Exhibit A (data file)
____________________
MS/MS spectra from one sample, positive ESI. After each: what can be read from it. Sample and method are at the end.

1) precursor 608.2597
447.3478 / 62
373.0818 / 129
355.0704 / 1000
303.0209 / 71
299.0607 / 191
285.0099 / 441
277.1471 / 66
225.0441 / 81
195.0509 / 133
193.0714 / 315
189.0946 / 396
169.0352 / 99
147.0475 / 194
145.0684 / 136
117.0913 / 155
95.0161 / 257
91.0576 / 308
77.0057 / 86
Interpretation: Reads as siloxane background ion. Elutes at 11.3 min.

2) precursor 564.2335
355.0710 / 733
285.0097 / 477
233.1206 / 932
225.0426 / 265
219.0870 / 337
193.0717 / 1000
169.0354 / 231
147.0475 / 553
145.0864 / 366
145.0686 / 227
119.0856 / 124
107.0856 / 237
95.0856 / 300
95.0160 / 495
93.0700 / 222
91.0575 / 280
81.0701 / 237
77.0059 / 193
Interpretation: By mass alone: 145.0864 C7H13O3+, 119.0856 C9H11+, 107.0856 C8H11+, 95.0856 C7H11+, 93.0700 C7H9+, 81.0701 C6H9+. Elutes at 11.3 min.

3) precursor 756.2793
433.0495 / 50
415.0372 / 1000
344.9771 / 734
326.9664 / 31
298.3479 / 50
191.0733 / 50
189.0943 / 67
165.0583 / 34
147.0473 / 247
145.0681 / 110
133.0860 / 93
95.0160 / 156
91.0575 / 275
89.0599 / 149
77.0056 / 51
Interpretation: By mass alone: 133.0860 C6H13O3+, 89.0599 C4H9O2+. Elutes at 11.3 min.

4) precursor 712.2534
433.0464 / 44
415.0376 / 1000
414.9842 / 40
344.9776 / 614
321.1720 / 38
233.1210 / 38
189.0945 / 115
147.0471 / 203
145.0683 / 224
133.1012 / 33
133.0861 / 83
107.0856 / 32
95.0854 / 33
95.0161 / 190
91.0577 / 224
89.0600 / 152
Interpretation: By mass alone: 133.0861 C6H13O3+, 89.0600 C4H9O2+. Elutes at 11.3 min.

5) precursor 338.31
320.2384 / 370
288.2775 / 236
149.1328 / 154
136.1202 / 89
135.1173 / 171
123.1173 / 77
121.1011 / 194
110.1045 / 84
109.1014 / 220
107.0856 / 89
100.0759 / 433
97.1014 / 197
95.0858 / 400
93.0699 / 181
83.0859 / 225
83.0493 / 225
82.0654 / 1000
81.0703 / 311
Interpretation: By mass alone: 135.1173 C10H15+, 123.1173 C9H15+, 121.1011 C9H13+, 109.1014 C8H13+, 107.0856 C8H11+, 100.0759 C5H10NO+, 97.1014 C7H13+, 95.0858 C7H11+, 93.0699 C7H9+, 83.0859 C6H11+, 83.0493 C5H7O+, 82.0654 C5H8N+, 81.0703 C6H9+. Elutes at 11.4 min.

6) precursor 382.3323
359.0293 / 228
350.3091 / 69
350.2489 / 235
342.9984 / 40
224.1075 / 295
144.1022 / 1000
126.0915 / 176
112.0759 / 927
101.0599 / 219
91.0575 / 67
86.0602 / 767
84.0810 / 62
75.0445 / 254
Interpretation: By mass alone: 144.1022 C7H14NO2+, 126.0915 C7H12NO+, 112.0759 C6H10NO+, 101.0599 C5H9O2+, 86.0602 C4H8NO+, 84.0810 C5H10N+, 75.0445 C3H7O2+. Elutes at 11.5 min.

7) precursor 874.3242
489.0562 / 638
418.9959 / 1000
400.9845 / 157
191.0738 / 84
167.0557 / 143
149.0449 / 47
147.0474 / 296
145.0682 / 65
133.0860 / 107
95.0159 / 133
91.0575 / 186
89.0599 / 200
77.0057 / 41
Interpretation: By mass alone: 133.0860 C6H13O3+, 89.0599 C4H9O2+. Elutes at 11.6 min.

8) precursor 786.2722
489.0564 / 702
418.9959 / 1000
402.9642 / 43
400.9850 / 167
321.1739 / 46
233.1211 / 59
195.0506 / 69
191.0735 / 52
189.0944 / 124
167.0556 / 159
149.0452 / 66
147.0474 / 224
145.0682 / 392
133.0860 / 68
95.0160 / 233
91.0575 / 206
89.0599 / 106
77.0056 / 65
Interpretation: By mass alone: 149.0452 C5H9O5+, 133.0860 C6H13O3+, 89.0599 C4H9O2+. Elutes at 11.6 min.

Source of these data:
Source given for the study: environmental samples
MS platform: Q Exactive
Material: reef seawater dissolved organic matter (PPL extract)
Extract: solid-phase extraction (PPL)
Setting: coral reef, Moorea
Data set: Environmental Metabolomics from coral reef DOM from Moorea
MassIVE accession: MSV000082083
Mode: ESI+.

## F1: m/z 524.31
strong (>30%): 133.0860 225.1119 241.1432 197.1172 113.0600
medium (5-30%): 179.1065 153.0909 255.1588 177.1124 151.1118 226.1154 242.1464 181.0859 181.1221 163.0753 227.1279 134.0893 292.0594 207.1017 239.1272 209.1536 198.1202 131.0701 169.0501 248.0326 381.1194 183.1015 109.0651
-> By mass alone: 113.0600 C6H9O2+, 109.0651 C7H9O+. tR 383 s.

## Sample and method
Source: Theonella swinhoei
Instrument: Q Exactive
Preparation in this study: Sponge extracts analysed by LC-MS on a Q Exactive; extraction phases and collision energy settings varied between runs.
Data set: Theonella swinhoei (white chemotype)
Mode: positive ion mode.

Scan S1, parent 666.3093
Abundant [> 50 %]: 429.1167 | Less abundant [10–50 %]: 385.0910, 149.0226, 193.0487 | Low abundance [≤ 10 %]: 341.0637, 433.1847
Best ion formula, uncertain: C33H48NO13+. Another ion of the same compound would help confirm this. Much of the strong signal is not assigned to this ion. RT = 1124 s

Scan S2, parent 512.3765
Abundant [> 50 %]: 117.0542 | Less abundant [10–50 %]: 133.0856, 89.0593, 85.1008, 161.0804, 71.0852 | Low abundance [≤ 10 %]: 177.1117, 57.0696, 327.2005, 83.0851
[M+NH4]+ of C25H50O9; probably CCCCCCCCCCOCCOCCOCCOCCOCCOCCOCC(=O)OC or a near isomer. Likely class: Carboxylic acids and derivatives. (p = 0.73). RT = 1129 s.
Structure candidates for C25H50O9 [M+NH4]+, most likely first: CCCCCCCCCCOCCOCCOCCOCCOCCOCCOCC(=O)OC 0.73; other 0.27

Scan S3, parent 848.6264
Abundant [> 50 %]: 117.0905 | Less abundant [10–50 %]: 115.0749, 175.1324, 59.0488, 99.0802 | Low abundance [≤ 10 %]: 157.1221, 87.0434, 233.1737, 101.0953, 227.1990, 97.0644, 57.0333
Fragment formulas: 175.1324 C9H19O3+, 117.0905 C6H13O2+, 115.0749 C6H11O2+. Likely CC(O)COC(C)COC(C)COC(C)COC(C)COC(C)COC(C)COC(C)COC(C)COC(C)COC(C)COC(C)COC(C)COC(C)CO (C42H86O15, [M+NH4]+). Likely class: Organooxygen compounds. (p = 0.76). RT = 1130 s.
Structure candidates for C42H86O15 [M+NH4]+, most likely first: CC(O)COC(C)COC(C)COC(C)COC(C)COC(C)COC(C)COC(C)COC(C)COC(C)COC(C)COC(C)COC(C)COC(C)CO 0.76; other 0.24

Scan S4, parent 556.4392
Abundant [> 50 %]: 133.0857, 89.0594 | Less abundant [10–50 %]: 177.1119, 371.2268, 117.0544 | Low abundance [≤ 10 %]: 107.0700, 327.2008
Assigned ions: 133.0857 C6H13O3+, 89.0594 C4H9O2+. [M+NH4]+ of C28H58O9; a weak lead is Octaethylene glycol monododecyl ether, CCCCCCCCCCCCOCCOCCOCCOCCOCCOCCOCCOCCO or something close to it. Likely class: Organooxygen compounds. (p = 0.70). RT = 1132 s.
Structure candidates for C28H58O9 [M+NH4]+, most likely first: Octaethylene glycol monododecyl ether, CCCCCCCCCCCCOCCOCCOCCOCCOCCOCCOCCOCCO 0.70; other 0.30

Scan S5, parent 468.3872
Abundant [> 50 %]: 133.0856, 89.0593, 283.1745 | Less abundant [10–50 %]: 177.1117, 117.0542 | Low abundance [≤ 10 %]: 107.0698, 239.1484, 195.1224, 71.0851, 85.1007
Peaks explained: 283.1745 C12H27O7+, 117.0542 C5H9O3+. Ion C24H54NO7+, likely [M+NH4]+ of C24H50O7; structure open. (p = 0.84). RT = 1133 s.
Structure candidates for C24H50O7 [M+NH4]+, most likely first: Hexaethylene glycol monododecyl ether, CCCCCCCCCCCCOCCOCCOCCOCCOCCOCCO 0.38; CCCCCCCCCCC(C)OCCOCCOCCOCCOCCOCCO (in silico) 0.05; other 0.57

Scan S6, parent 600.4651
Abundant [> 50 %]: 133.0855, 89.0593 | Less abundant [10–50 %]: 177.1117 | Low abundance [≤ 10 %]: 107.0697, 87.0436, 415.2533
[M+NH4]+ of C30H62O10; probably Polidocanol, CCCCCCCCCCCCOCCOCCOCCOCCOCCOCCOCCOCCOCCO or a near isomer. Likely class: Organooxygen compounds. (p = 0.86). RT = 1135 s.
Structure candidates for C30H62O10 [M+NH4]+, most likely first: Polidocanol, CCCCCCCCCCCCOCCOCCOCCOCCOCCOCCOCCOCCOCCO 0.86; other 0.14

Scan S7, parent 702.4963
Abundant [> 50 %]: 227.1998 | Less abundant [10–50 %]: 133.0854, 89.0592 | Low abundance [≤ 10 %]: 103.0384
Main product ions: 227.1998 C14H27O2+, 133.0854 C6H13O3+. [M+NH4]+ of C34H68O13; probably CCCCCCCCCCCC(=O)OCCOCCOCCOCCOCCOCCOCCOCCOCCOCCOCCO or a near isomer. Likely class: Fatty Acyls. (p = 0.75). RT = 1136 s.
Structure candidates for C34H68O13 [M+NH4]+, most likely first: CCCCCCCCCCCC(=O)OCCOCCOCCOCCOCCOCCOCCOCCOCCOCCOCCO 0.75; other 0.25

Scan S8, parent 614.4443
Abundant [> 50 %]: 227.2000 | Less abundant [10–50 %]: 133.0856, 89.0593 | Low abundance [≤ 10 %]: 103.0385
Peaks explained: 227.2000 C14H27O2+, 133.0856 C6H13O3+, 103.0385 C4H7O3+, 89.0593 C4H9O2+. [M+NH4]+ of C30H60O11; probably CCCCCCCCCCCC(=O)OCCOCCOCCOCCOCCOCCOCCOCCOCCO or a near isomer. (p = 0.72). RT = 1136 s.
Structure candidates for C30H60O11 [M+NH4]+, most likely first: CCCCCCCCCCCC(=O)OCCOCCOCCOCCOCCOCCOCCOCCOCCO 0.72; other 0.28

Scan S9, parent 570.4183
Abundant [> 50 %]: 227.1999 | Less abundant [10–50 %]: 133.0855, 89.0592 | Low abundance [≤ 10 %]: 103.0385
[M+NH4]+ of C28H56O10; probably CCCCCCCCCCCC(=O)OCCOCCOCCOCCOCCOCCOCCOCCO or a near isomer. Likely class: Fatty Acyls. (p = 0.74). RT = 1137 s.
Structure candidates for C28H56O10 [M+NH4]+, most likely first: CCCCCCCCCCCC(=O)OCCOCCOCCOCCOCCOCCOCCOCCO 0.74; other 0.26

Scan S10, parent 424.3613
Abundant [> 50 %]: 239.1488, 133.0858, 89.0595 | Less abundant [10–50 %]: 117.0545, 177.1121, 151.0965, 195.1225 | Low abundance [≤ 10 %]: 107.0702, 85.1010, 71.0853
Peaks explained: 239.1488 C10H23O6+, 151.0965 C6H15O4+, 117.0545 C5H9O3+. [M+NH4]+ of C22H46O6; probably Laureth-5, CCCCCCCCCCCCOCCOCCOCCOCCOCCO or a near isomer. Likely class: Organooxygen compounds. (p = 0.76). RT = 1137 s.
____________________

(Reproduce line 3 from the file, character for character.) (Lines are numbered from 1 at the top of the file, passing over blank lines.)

447.3478 / 62